A Passage To India: Part 1 Chapter 9 - Summary & Analysis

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      Aziz had fallen sick and was confined to bed for three days. In his delirium he had been dreaming of several people of the missionaries, Fielding and the dancing girls of Calcutta. He wished someone to send him a wire from Calcutta which he could show to Callendar to obtain leave and go to Calcutta. He saw no harm in deceiving his boss as long as he was not caught.

      Some of Aziz's friends had come to see him. Rafiq, the Engineers nephew, told him that Godbole, who had also attended the party at Fielding's had fallen ill. Aziz was sorry to learn that Godhole was suffering from diarrhea. Aziz thought that Godbole was in the early stage of cholera and might die very soon.

      Syed Mohammed who was from Punjab denounced the habits of the Hindus. The others also agreed with him that the infection spread from the Hindus. Aziz recited some Persian verses which were listened to with rapt attention. But only Hamidullah, who was a well-read man, could understand it.

      Dr. Panna Lal arrived just when the others were leaving. Dr. Panna Lal saw that Aziz was only pretending to be ill but he did not tell anyone about it, knowing that if Callendar heard of it, he would form a wrong impression of the natives. He, therefore, advised Aziz to take rest for three days. To divert his attention, Panna Lal was asked about Professor Godbole. Panna Lal told them that Godbole was suffering from hemorrhoids and expressed his resentment at the false news spread by ignorant people. Hamid chided Rafiq and advised him to apologize for spreading false news.

      When Fielding came to meet Aziz, the latter was quite ashamed at the dirty look of his room. Fielding, in a friendly way, asked Aziz whether he was really ill or shamming. Rafiq was terrified at the arrival of his Principal and was anxious to leave soon. Hamidullah offered Fielding a cigarette and the conversation turned to the world and God. Fielding averred that he did not believe in God and that most of the educated people in England were Atheists. The natives who had been surprised by Fielding's talk asked him whether Englishmen were justified in holding India.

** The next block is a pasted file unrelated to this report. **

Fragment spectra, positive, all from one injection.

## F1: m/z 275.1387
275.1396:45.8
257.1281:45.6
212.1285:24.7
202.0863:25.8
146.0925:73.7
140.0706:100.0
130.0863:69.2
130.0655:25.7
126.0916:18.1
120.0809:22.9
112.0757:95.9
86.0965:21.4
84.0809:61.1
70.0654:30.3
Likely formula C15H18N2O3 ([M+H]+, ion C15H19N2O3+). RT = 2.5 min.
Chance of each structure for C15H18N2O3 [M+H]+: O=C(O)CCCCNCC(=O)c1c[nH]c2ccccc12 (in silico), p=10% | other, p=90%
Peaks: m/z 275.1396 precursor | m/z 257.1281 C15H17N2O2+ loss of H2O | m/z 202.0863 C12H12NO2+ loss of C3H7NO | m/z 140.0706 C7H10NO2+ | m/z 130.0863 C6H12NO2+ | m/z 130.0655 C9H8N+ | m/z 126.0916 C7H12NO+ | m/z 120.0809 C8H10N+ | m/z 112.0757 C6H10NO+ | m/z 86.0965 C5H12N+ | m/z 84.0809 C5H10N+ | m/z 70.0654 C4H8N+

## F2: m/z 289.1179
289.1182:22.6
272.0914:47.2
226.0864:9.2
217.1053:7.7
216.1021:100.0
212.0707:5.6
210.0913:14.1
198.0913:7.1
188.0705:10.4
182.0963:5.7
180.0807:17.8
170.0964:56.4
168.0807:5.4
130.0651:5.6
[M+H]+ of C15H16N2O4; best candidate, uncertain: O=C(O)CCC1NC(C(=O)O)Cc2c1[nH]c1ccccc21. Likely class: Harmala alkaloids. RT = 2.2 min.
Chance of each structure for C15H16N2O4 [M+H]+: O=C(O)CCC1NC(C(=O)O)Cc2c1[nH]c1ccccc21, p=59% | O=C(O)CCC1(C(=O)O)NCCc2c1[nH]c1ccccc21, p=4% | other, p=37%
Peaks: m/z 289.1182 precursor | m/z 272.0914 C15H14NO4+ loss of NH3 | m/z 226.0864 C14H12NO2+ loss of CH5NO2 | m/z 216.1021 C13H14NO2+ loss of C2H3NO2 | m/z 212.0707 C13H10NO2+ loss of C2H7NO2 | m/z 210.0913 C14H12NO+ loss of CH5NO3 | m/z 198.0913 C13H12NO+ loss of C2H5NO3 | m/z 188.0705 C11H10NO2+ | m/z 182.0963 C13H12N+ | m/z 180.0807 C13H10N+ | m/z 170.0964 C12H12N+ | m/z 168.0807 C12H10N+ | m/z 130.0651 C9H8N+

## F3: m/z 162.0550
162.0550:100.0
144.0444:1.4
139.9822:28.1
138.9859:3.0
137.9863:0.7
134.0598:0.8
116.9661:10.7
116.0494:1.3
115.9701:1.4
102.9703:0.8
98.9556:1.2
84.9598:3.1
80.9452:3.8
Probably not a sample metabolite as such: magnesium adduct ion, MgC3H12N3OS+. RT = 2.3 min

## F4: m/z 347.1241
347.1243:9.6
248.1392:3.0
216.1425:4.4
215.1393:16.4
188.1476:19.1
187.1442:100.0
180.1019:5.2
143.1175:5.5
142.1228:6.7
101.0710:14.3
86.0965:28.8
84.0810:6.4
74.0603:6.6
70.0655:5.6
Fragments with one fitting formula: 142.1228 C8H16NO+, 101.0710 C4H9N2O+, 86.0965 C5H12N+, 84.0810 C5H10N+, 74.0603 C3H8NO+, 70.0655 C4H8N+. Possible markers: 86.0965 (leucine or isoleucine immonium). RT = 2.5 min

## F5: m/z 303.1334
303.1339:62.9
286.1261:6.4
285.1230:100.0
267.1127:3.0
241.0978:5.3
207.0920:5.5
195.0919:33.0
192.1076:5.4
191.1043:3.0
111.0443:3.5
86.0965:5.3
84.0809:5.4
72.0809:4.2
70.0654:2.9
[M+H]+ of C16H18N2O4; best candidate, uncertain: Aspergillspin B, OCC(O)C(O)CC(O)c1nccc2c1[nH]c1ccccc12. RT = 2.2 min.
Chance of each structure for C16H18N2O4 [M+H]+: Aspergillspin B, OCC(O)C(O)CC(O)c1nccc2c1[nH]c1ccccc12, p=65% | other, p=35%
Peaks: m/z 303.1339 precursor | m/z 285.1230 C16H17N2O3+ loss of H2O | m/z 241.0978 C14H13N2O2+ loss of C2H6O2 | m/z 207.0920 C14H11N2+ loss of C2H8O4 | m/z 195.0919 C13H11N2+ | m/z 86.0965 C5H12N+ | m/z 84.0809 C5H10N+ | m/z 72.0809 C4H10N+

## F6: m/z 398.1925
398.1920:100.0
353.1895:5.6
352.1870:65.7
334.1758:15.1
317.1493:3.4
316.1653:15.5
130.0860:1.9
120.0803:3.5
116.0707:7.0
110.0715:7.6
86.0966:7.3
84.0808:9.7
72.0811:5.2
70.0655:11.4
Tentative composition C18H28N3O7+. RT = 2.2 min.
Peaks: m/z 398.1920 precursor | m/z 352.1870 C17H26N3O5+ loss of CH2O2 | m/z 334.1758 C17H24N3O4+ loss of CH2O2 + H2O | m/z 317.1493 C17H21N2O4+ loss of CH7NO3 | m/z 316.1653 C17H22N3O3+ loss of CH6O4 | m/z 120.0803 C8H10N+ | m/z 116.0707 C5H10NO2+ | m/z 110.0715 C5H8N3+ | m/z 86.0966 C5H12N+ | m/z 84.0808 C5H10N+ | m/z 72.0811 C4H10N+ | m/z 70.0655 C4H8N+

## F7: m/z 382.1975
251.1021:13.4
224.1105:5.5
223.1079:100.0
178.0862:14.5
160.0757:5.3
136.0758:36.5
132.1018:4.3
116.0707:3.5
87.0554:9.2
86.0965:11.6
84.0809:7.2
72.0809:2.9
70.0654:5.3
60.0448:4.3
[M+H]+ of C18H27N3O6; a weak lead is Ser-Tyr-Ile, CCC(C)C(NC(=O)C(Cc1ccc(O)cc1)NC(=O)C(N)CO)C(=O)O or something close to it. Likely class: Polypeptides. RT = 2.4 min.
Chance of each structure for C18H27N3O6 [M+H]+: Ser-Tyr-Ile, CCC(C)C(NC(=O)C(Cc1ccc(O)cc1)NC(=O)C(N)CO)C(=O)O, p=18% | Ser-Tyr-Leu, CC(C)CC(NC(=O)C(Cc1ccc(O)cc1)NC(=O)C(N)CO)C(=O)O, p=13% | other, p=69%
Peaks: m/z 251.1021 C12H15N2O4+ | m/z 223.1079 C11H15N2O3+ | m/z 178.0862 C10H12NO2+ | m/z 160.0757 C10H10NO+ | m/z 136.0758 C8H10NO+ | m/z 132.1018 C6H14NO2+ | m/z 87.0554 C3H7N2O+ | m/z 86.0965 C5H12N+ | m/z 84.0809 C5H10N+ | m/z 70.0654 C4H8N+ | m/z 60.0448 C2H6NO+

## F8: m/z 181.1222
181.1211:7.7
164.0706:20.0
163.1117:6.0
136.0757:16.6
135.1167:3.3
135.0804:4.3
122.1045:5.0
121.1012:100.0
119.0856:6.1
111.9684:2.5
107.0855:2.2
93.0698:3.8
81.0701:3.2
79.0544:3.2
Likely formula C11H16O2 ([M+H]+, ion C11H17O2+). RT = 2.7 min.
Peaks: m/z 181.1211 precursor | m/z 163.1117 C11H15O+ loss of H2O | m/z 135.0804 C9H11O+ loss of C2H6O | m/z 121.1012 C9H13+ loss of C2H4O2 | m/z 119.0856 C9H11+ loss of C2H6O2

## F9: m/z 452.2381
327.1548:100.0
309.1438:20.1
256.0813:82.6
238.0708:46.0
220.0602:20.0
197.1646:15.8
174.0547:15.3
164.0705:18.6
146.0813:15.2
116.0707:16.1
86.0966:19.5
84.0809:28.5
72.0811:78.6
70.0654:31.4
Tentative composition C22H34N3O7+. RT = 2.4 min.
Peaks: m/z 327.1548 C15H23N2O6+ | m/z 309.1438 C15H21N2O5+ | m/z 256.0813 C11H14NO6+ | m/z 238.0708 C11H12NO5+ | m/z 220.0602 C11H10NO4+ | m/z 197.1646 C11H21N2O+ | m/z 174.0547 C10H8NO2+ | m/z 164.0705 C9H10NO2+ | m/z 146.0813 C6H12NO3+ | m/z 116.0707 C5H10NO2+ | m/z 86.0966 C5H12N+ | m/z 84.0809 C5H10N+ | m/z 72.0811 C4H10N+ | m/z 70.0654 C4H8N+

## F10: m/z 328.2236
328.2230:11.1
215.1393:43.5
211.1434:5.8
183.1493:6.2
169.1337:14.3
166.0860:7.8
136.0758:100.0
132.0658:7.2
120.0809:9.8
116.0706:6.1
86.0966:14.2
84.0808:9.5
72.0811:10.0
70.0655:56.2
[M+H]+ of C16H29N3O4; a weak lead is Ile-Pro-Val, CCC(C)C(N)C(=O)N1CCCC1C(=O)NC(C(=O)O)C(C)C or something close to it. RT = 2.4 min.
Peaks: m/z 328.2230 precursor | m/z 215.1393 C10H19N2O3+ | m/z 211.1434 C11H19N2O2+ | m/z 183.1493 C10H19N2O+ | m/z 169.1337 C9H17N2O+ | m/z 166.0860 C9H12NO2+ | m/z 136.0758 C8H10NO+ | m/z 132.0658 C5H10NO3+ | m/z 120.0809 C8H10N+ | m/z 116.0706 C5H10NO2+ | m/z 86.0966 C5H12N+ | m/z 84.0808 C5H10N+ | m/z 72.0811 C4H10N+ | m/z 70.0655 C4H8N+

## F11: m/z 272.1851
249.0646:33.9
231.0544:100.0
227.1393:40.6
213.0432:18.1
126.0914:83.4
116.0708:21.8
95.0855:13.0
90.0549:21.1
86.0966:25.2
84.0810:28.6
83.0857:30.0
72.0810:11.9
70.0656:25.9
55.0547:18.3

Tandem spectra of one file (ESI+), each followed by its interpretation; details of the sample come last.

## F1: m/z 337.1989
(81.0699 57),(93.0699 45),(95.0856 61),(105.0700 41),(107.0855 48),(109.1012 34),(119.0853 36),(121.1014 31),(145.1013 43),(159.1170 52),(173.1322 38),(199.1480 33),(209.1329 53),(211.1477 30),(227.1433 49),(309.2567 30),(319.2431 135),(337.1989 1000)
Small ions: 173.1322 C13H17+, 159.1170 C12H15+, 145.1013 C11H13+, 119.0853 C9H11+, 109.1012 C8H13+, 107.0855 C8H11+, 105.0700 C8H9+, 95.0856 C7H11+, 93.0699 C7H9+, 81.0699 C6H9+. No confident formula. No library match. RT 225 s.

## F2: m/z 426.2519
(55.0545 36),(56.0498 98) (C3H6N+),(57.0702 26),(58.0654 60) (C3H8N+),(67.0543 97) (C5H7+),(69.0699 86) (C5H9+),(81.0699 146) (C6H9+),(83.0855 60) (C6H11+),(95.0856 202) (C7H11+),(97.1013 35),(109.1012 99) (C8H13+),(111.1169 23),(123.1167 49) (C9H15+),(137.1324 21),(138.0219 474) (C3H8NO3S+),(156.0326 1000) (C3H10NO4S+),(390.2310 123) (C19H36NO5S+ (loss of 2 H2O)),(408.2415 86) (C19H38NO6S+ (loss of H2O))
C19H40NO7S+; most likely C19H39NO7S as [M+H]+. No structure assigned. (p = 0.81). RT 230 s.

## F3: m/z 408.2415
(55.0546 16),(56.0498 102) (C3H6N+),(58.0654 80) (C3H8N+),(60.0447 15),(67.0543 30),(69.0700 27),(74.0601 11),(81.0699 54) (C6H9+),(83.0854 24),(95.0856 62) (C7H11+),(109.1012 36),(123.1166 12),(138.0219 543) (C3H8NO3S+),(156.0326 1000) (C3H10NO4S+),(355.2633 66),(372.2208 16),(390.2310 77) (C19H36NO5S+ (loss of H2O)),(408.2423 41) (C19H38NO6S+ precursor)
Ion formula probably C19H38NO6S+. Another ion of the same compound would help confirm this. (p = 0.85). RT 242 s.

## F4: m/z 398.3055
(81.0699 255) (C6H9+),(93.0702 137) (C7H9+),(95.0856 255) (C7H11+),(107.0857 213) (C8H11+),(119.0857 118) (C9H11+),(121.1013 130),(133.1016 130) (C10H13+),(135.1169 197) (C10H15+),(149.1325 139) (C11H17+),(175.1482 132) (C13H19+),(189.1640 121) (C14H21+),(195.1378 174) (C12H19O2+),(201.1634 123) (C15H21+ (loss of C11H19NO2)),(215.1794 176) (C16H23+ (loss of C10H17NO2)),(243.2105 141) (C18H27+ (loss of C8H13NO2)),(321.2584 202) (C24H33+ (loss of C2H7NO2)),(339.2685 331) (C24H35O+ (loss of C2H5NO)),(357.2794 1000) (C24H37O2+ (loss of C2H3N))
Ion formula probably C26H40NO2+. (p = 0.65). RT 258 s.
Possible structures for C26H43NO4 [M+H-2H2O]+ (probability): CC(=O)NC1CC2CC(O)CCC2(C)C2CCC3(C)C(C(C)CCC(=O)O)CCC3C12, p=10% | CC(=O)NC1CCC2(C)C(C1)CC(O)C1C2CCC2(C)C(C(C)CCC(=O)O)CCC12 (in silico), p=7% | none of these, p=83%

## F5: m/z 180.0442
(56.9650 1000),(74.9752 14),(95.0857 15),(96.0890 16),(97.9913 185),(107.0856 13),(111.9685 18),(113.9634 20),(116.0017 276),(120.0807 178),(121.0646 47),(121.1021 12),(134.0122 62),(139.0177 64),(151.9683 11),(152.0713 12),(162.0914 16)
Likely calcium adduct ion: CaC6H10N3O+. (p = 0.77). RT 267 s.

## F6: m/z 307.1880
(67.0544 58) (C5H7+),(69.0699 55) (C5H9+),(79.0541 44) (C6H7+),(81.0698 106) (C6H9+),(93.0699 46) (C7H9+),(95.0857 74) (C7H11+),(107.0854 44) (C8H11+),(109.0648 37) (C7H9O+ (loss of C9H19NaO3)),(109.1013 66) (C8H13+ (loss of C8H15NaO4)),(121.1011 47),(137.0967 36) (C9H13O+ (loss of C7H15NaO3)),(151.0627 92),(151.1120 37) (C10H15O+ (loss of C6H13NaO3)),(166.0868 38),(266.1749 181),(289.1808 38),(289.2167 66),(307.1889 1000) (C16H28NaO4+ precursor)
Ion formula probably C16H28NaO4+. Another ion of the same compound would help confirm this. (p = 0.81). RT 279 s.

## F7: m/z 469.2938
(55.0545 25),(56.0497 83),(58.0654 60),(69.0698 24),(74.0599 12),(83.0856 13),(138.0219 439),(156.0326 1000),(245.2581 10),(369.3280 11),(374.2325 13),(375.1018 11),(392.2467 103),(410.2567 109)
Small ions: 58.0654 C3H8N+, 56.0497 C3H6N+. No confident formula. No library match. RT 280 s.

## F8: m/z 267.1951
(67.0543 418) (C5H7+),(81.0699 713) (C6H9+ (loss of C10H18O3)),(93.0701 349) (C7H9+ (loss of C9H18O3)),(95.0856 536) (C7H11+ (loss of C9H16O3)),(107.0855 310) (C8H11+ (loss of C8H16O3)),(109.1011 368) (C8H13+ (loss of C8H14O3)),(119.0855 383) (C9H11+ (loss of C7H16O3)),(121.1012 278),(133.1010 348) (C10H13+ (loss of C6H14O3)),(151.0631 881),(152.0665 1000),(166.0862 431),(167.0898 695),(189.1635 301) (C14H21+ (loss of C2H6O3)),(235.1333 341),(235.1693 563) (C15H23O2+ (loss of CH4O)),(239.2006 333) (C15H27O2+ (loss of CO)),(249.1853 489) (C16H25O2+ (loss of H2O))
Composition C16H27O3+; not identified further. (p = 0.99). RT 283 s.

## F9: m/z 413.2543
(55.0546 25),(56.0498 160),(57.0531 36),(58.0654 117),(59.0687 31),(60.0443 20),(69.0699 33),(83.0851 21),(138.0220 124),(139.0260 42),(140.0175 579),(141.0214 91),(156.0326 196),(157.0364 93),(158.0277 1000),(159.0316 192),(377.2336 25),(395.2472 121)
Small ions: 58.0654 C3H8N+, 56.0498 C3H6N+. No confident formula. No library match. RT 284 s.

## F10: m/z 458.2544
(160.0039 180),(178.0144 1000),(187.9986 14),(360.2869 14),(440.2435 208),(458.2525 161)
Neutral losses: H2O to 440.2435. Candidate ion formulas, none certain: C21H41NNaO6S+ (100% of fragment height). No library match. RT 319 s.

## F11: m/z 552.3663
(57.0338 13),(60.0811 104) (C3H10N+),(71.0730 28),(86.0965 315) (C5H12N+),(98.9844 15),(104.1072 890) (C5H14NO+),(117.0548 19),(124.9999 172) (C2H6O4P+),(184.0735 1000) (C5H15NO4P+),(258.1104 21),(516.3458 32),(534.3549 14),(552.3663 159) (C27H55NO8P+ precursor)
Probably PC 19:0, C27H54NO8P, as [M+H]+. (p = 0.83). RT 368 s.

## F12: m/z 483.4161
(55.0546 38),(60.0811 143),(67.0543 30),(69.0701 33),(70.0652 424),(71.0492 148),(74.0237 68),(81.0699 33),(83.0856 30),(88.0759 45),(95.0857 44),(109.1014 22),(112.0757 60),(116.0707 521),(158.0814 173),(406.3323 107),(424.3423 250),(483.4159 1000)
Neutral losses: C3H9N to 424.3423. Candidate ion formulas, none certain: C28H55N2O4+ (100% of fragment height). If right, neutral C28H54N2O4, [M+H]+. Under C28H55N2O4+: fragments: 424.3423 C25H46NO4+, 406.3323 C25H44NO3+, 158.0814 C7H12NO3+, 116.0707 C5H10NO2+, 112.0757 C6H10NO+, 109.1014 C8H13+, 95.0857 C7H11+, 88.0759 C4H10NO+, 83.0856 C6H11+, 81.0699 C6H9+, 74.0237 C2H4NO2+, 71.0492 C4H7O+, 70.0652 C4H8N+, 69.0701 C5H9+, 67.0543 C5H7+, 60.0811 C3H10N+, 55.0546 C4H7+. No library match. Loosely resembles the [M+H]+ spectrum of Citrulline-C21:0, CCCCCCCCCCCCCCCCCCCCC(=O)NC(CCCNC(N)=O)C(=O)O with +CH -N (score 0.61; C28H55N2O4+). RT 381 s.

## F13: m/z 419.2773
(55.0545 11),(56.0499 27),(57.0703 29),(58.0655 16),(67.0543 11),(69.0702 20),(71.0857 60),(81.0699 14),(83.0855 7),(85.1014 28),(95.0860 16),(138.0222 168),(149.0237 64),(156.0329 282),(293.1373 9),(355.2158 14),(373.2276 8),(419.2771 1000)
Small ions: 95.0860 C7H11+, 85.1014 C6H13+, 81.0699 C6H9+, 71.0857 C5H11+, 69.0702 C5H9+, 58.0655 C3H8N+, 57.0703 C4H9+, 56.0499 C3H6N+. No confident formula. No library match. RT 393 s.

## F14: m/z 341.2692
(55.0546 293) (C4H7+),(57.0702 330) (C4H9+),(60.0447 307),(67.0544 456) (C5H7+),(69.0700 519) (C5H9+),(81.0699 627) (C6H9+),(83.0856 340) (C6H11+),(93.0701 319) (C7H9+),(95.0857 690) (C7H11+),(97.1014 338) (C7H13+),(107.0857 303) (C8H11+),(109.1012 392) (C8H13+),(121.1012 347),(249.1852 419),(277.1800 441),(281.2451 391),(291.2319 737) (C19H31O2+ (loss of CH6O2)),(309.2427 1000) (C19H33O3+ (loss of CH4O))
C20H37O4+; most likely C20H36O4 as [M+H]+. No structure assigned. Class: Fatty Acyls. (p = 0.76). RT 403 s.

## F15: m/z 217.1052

The talk had then turned to politics. Fielding's reply was not direct. He merely remarked that he had come to India for a job and he was happy there. Those Englishmen who were not happy should be thrown out. Suddenly Fielding had pointed out that they should not have been discussing and making noise by the side of the patient and all of them should have gone out All of them had agreed and departed. Fielding was not happy with the cold reception given by Aziz, for evidently he had come to improve his friendship with Aziz.

Critical Analysis

      This chapter throws light on some important traits of the character of Aziz and Fielding. Somewhere he was a hypocrite and a fraud. He had no qualms about deceiving others. He was given to carnal pleasures. Fielding, however, was a good man, a good Englishman. He was open hearted and full of sympathy. He was not happy with Aziz for the cold treatment meted out to him but neither was he angry.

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